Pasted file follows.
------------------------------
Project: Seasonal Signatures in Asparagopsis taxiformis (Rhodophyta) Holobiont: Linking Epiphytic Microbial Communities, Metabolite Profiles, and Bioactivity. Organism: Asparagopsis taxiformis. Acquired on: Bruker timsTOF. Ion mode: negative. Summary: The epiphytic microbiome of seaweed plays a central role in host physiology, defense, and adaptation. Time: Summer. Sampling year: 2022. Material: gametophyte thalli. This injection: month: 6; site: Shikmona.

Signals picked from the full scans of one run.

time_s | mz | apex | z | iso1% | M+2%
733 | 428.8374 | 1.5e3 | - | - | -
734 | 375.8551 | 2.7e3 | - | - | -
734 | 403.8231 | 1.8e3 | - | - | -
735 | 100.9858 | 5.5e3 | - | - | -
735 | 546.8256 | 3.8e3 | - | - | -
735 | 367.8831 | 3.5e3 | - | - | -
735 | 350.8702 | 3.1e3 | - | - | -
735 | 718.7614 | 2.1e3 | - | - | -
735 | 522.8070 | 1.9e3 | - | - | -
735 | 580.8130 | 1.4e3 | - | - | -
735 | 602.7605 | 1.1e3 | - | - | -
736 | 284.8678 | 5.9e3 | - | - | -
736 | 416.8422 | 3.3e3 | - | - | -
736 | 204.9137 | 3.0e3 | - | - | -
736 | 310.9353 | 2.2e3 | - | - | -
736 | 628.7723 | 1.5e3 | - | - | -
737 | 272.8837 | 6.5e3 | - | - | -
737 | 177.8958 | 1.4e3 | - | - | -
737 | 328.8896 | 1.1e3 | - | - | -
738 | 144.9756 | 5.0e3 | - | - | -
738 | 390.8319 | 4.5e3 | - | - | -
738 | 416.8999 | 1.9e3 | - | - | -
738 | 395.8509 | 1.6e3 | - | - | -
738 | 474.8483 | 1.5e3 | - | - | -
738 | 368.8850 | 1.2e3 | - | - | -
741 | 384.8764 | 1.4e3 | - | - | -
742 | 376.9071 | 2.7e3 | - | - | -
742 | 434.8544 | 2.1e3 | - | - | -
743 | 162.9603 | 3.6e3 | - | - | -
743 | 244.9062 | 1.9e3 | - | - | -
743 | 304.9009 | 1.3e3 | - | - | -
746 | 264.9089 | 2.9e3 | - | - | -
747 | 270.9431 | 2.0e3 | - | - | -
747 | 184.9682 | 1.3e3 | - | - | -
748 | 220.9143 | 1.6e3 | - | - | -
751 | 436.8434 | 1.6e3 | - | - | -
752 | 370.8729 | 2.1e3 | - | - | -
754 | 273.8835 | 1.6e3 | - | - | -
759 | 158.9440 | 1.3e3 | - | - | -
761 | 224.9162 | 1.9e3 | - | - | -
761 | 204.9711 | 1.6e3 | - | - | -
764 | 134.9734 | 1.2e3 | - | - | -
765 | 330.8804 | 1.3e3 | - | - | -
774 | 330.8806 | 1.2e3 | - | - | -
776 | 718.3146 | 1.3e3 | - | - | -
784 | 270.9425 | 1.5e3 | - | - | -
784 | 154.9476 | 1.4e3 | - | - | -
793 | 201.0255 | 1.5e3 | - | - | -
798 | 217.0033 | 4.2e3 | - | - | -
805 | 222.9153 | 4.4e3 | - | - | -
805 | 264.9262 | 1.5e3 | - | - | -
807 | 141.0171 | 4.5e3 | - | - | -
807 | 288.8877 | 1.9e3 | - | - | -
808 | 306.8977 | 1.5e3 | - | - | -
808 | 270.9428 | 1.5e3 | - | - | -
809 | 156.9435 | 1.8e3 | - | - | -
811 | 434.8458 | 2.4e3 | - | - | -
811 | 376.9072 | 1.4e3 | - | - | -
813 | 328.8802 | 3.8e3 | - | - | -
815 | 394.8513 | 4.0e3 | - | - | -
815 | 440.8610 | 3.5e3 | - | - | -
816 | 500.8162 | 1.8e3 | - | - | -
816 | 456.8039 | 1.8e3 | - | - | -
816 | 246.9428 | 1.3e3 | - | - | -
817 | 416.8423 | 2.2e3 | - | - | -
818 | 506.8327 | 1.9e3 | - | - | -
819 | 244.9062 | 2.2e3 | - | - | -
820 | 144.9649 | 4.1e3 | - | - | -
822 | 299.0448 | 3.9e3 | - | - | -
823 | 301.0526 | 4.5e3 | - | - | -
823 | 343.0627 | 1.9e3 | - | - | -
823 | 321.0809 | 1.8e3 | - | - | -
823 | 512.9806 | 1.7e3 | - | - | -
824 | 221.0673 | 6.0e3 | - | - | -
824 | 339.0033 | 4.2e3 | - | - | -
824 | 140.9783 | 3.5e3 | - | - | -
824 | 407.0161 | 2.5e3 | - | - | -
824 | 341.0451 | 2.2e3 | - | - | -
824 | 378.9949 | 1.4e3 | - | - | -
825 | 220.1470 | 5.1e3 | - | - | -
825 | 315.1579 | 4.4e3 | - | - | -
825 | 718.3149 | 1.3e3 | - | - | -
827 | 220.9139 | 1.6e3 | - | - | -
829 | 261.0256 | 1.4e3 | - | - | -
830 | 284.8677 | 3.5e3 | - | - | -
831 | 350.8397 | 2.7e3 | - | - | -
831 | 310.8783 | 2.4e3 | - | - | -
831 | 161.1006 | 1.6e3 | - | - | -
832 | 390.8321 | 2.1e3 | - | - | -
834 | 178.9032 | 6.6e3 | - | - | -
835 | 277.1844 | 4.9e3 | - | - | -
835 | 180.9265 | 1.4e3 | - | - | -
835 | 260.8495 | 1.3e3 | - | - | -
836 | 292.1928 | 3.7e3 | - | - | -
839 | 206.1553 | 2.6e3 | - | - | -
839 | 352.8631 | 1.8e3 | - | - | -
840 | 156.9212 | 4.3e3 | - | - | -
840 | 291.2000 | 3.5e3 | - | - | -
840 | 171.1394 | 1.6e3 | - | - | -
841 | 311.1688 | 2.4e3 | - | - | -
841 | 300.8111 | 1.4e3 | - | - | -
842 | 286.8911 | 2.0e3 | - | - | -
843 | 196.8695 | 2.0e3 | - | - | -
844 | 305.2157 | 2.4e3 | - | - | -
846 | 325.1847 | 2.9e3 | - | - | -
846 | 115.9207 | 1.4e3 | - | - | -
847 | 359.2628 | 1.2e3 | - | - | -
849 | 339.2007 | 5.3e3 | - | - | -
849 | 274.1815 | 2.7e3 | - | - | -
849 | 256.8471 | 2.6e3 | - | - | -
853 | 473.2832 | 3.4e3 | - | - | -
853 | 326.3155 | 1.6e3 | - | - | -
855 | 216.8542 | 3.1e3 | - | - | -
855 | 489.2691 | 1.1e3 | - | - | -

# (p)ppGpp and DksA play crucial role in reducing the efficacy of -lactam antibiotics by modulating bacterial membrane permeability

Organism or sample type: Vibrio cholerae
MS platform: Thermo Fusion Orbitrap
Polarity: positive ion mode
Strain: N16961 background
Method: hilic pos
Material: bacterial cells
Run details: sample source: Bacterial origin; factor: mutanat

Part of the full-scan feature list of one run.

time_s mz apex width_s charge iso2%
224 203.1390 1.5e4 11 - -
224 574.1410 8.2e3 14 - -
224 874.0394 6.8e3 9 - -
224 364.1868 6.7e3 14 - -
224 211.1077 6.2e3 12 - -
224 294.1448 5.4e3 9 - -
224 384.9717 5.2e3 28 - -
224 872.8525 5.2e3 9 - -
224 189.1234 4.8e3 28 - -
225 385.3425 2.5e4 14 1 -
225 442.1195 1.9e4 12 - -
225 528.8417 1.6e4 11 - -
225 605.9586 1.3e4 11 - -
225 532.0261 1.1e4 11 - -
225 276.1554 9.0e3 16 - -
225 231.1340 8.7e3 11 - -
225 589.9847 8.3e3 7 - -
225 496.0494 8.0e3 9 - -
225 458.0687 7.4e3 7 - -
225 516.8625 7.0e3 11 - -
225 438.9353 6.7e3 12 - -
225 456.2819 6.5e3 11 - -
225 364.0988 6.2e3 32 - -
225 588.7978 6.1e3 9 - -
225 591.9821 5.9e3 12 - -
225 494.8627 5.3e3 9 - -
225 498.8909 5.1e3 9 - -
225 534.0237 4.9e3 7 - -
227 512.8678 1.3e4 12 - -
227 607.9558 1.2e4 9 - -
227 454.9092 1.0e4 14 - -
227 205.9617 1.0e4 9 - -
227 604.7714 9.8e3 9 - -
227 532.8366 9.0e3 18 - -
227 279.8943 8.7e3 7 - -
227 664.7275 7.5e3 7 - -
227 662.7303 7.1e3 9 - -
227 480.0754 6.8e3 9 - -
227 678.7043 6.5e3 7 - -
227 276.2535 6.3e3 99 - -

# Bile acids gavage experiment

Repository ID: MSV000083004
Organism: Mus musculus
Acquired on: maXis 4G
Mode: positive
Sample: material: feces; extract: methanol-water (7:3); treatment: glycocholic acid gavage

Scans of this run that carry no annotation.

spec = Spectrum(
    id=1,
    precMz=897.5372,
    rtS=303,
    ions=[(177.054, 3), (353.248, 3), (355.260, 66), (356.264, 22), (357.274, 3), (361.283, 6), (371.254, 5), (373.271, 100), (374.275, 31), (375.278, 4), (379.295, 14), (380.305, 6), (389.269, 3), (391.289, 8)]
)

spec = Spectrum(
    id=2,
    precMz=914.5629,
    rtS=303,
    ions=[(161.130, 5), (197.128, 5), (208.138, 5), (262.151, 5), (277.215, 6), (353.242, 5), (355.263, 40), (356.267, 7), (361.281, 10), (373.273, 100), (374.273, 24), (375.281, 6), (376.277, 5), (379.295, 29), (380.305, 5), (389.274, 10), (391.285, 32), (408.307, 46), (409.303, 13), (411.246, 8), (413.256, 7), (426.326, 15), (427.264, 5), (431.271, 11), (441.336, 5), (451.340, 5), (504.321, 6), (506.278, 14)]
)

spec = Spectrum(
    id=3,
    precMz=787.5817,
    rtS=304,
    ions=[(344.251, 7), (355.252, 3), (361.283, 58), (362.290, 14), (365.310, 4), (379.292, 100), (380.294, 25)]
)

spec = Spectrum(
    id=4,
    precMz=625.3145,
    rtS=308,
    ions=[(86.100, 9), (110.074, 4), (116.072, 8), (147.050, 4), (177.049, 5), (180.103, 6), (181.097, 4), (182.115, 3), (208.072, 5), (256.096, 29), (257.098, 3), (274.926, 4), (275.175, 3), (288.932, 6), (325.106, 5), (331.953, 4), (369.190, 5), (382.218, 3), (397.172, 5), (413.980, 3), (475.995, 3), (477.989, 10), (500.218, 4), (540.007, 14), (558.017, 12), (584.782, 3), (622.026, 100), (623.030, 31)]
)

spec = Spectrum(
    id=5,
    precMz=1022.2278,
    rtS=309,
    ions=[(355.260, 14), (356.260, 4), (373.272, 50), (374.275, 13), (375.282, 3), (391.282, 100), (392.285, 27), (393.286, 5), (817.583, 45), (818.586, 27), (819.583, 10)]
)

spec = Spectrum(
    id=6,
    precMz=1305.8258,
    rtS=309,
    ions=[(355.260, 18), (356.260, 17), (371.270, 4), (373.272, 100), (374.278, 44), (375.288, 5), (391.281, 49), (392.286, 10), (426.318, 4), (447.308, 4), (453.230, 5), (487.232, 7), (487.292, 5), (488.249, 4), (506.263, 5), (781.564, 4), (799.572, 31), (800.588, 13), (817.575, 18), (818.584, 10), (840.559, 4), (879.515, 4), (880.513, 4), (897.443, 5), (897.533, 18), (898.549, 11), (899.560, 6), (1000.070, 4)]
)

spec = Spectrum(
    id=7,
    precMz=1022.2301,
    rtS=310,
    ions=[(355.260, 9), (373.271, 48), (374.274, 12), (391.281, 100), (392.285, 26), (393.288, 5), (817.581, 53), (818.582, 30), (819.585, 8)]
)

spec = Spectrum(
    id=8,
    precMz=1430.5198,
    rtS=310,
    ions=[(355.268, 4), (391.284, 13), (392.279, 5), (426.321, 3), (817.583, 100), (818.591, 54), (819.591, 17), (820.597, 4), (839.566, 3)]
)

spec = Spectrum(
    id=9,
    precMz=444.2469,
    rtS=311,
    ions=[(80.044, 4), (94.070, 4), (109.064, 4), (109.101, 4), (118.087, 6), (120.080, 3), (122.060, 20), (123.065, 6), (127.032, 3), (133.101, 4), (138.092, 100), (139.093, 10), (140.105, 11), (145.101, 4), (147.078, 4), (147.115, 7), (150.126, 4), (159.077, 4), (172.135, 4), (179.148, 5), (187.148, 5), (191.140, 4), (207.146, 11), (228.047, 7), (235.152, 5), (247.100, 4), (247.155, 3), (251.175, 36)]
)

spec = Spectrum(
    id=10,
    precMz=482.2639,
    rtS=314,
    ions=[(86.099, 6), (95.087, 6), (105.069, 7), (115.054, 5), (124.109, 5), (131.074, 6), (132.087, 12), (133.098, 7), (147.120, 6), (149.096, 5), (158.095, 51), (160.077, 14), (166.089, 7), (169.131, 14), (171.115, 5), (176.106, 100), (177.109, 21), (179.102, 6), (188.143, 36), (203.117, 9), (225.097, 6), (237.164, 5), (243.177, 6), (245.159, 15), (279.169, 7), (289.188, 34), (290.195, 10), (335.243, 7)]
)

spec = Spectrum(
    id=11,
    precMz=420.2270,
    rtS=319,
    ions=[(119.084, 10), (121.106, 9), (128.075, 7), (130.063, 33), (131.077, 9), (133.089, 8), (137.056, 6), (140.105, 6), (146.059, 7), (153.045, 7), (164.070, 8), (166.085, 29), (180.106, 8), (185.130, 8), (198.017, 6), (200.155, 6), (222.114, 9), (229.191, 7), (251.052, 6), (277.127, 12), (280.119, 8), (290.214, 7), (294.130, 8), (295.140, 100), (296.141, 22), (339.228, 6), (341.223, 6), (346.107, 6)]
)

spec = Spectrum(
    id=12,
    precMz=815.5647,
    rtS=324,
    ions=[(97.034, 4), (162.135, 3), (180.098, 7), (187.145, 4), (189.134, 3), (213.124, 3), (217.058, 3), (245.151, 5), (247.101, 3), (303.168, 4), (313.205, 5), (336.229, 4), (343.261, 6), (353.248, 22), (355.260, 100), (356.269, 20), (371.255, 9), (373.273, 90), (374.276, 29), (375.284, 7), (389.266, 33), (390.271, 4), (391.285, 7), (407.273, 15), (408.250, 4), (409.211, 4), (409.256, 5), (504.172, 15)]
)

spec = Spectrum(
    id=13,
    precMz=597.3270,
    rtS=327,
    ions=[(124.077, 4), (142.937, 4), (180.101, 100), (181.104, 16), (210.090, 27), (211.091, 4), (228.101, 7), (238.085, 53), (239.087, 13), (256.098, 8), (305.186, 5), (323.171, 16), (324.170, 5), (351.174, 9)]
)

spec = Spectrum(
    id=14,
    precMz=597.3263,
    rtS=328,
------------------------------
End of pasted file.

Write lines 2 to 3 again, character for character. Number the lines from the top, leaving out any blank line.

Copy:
Signals picked from the full scans of one run.

time_s | mz | apex | z | iso1% | M+2%